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Chief Justice Chidyausiku made the observation in the case in which fired Mwenezi East National Assembly member Mr Kudakwashe Bhasikiti was seeking to stop a by-election in the constituency.
He said the Speaker’s duty was simply to receive a notice of withdrawal from the political party and directly inform the President without making any inquiries, assessment or public announce- ments.
Chief Justice Chidyausiku said the Speaker, in Mr Bhasikiti’s case, could have announced the expulsion in Parliament out of some “enthusiasm or courtesy”, but had no duty to do that.
“A reading of Section 129(1) (k) shows that the Speaker has no duty to announce or declare vacant seats in Parliament like he did in this case,” he said.
“The Speaker simply receives the notice and transmits the message directly to the President and not the public. When he made the announcement in this case, maybe it was because of some enthusiasm on his part, but he has no such duty at law.”
The observation came after the Speaker of Parliament had made several announcements in the House of the expulsion of members of the National Assembly in recent months.
Representing Mr Bhasikiti in his application against expulsion from Parliament before a case in which he is challenging his expulsion from Zanu-PF is dealt with, Mr Tendai Biti of Tendai Biti Law Chambers agreed with the Chief Justice. “Yes, legally the Speaker is not required to make any announcement in Parliament, but the fact that he did it resulted in our client being chucked out,” he said. “But practically, I do not think he should work like a machine that simply works on the notice without making any assessment of the genuineness of the notice.”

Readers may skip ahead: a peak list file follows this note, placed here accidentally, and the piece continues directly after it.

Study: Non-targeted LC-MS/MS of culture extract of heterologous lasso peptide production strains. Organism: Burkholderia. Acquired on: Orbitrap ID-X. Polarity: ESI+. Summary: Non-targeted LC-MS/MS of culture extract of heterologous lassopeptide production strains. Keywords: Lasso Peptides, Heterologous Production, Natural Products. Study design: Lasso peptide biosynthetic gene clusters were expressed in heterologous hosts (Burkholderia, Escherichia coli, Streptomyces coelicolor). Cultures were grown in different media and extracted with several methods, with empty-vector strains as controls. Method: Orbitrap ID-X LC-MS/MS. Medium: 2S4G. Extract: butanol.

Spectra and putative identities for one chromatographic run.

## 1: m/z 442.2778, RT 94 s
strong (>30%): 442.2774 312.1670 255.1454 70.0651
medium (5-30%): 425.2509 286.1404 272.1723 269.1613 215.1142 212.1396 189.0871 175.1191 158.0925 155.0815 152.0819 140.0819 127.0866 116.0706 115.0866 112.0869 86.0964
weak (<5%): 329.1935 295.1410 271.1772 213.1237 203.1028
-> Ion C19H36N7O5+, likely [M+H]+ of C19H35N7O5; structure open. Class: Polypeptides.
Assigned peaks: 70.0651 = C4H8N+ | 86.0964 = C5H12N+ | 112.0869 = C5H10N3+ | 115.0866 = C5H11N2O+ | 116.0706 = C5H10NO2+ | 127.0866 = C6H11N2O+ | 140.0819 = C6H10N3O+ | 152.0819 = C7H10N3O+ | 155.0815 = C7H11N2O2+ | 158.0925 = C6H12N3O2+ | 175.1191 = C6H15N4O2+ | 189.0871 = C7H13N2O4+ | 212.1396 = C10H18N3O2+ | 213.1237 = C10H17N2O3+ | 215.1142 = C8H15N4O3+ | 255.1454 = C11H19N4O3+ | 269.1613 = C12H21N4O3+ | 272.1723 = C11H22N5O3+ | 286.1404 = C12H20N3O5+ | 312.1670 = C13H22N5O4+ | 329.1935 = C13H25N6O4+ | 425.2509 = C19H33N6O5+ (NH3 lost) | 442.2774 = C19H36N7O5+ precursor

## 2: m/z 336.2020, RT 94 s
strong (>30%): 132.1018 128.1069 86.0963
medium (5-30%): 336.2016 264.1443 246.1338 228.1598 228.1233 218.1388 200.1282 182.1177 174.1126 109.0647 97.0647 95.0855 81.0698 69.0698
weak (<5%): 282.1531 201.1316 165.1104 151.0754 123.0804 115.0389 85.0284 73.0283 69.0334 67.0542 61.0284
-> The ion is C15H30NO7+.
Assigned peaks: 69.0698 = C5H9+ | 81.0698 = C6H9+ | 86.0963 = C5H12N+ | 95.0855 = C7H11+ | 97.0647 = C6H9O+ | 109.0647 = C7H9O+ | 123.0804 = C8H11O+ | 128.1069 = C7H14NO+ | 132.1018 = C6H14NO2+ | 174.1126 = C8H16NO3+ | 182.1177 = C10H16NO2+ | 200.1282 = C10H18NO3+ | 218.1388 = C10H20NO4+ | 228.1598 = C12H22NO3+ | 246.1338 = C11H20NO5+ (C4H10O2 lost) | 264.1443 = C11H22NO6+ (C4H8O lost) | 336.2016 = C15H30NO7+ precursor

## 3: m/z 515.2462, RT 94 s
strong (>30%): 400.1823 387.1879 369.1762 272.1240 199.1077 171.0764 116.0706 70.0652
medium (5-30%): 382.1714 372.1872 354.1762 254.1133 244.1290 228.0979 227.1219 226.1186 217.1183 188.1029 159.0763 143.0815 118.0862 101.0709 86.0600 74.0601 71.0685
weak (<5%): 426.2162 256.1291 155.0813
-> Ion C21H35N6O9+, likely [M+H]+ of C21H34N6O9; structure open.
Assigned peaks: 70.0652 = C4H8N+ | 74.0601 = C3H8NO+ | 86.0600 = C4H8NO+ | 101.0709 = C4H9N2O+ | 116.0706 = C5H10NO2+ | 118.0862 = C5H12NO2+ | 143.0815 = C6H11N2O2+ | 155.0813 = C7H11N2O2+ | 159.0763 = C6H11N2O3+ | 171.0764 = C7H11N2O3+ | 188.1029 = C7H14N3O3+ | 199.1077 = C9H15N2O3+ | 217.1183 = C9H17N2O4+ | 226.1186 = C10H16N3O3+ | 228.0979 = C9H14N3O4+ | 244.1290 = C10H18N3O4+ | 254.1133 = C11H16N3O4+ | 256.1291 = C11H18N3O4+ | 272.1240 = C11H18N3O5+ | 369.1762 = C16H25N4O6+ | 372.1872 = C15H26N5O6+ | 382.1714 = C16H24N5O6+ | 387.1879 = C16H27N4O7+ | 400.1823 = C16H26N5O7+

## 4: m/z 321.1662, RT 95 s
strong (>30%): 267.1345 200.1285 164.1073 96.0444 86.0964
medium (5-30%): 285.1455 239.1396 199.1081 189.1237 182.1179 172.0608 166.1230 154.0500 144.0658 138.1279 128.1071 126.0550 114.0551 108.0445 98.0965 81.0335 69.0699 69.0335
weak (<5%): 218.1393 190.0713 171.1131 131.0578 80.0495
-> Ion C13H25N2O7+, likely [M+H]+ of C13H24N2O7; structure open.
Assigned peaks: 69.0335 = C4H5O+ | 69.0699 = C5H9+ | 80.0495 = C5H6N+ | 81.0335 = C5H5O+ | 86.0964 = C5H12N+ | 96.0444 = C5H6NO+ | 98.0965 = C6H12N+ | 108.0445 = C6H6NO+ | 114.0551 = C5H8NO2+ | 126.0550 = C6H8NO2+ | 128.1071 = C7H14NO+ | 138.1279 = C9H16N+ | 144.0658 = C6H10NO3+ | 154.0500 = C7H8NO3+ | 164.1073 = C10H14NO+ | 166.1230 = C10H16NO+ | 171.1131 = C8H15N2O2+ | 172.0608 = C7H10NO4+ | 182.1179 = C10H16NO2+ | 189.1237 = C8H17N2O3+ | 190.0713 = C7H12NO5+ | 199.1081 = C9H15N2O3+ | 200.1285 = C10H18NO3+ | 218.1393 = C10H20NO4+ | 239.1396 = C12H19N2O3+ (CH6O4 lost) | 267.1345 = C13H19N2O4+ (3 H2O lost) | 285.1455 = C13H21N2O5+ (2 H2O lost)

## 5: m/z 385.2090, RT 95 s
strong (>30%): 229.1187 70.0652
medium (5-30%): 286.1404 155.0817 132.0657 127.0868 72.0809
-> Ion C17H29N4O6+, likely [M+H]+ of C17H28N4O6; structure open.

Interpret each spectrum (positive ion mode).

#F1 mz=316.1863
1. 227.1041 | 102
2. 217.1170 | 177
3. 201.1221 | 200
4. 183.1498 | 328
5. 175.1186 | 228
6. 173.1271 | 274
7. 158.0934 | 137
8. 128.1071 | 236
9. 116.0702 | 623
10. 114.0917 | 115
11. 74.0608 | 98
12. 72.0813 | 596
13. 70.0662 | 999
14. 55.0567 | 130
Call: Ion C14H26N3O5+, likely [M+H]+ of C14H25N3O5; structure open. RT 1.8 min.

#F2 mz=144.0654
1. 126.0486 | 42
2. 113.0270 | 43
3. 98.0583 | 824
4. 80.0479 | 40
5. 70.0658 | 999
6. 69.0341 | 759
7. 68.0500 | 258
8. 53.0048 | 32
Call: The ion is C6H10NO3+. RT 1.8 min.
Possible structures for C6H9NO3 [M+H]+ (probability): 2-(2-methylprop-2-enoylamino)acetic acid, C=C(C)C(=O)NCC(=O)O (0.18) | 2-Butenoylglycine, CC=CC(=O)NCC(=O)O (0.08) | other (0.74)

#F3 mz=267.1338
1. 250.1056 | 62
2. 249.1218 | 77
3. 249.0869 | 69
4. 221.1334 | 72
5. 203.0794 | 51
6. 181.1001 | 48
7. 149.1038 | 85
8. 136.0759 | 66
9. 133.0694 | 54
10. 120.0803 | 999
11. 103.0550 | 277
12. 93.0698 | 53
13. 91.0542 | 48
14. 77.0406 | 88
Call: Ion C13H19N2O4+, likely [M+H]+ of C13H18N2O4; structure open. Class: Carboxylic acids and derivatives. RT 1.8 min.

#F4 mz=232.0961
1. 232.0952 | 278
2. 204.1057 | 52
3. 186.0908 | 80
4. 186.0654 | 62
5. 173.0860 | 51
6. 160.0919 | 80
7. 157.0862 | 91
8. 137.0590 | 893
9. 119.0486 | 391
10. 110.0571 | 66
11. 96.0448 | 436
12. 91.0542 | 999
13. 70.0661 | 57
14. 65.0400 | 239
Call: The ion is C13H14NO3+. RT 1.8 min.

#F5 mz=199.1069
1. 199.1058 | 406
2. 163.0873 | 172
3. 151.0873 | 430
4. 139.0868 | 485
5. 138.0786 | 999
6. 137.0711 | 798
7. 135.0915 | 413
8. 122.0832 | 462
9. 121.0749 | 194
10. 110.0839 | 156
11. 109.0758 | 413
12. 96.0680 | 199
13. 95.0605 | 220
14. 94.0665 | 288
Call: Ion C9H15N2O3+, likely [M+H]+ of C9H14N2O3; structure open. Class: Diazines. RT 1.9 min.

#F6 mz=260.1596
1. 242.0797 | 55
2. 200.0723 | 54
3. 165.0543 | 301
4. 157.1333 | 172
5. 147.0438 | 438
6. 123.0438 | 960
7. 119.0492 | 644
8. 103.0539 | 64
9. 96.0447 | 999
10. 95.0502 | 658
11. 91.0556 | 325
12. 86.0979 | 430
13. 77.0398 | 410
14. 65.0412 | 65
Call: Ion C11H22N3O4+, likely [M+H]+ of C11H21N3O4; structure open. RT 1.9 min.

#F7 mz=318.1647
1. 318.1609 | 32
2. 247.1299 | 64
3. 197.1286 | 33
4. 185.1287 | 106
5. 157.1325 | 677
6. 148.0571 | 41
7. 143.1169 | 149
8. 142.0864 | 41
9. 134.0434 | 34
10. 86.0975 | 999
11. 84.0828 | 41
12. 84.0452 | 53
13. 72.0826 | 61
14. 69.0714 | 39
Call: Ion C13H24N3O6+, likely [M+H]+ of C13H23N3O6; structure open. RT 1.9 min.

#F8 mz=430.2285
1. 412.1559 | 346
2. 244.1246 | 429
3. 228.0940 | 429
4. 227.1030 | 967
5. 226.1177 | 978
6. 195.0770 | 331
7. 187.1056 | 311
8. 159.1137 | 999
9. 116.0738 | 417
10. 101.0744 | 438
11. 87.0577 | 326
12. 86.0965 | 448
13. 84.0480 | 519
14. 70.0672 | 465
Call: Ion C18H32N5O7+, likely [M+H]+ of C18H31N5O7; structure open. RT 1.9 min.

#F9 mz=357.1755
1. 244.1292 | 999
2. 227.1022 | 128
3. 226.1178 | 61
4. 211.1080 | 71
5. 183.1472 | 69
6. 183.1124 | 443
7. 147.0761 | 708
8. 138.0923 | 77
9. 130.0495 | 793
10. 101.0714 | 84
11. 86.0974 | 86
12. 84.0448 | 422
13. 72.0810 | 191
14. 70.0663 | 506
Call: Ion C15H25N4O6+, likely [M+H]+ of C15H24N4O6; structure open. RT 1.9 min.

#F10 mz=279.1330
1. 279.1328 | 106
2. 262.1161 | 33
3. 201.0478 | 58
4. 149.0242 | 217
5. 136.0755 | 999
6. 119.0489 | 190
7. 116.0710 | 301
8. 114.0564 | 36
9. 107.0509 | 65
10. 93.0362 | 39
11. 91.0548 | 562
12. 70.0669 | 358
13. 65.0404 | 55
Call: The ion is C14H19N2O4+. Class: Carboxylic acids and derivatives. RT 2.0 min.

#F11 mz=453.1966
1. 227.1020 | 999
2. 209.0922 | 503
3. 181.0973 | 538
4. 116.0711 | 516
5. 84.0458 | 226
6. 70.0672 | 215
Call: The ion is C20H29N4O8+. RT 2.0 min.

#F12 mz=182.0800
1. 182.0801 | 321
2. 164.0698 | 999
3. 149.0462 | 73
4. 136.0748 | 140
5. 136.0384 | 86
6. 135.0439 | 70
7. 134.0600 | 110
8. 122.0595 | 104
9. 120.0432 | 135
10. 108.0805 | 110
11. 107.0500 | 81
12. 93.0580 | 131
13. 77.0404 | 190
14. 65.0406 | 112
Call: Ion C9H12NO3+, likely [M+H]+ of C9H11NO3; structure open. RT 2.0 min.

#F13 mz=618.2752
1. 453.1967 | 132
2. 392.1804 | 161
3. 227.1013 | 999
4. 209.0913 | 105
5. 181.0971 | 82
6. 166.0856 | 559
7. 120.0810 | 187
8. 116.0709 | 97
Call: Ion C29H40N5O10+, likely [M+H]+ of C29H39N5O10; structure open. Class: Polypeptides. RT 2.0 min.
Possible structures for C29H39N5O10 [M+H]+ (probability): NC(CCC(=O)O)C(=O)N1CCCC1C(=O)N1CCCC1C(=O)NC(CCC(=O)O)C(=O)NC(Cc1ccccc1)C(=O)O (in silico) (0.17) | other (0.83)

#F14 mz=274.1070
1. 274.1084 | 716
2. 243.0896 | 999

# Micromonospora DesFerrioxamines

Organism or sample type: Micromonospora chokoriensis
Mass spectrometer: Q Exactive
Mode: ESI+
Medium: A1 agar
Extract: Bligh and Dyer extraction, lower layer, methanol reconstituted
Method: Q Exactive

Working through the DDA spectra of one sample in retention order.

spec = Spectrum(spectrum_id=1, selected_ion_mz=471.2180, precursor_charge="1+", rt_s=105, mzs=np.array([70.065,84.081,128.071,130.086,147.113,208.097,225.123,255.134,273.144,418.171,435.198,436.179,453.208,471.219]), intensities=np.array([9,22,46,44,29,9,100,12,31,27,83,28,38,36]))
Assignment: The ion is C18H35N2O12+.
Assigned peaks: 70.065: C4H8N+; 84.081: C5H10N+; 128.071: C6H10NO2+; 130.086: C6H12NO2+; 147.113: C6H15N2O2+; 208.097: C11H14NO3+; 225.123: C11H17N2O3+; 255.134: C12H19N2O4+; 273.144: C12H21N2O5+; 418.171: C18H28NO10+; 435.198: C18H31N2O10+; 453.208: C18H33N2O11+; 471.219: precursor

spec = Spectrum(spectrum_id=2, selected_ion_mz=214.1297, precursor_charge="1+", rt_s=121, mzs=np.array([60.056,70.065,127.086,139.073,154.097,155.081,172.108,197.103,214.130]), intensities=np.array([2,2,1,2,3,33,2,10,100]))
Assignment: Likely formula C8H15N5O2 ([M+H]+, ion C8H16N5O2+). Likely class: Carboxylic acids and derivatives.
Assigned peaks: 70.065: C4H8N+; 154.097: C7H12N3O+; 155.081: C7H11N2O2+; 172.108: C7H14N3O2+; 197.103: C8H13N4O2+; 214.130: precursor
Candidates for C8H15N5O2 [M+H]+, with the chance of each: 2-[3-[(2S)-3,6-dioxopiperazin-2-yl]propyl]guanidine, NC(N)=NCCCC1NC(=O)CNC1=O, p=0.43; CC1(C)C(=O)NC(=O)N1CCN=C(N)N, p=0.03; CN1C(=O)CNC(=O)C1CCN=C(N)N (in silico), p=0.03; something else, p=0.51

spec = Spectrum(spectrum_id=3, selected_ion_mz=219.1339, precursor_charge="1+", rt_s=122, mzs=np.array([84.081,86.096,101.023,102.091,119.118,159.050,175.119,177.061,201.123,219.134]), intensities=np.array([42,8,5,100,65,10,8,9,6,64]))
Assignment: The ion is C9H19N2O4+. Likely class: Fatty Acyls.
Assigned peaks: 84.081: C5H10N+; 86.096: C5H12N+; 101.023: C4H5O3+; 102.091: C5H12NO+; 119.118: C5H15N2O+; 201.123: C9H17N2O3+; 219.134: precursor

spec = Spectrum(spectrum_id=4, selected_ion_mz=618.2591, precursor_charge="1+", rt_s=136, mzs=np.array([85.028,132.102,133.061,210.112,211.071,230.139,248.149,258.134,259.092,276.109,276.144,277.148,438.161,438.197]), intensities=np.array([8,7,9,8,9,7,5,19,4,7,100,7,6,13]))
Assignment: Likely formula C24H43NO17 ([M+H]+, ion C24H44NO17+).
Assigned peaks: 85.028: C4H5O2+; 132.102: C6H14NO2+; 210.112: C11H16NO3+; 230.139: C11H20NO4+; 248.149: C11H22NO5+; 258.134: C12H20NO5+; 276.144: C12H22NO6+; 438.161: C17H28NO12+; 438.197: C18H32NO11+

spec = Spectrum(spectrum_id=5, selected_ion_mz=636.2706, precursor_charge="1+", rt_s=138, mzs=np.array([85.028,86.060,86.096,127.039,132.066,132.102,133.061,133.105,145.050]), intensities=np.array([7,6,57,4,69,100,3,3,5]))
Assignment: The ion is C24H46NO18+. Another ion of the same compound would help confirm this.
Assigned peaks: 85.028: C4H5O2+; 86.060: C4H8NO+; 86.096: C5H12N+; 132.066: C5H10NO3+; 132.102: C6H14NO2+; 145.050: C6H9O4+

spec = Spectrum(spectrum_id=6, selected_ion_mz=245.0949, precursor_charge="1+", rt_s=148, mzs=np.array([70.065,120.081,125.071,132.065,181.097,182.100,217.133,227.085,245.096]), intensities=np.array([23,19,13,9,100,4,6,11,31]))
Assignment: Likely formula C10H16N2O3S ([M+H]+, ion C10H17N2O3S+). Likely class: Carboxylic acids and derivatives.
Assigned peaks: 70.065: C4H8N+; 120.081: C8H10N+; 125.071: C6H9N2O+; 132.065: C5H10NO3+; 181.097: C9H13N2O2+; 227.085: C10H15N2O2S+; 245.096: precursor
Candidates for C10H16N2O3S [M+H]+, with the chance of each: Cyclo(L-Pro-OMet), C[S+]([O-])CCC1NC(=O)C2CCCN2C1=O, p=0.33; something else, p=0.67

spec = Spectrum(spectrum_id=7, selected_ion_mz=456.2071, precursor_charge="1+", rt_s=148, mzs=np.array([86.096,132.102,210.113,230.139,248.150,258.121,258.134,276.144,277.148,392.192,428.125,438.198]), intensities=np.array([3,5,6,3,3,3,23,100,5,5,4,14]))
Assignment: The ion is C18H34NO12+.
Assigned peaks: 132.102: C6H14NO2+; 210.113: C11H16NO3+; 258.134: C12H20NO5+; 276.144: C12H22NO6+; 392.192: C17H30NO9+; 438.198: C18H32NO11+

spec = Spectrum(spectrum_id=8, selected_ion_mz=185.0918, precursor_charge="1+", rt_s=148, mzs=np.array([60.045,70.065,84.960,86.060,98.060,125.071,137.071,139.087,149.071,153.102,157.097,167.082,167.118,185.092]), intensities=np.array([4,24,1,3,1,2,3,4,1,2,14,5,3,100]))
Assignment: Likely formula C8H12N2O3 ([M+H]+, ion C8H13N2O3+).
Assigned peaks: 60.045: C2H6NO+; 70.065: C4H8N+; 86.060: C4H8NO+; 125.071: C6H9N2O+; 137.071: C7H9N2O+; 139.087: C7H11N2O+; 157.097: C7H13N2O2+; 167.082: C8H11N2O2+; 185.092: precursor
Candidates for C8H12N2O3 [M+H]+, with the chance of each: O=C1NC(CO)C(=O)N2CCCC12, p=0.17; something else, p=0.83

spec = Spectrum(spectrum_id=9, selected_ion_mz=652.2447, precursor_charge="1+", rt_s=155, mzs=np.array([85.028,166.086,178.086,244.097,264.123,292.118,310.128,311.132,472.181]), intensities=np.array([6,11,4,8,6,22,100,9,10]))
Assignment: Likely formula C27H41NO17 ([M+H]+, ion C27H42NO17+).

The Constitutional Court on Thursday ruled that a by-election in Mwenezi East will only be held after the High Court decides on the legitimacy of Mr Bhasikiti expulsion from Zanu-PF.
The court also ordered that the dispute should be resolved by July 31 to ensure the election timelines are met in the event that the High Court throws out the case.
Mr Biti argued that his client’s right to equal protection of the law and participation in politics, among others were infringed in the process.
The Speaker’s lawyer, Mr Simplicious Chihambakwe, instead used the observation as a defence, saying his client had no such obligation at law and that the client just acted in terms of Section 129(1) (k) of the Constitution in communicating the development to the President.
“If there is any wrong that my client did was to make the announcement in Parliament, but the declaration or expulsion was done by Zanu-PF,” he said.
“In terms of the law, my client simply forwards the message to the President, which he did.” by Daniel Nemukuyu. Source: herald
Chief Justice Godfrey Chidyausiku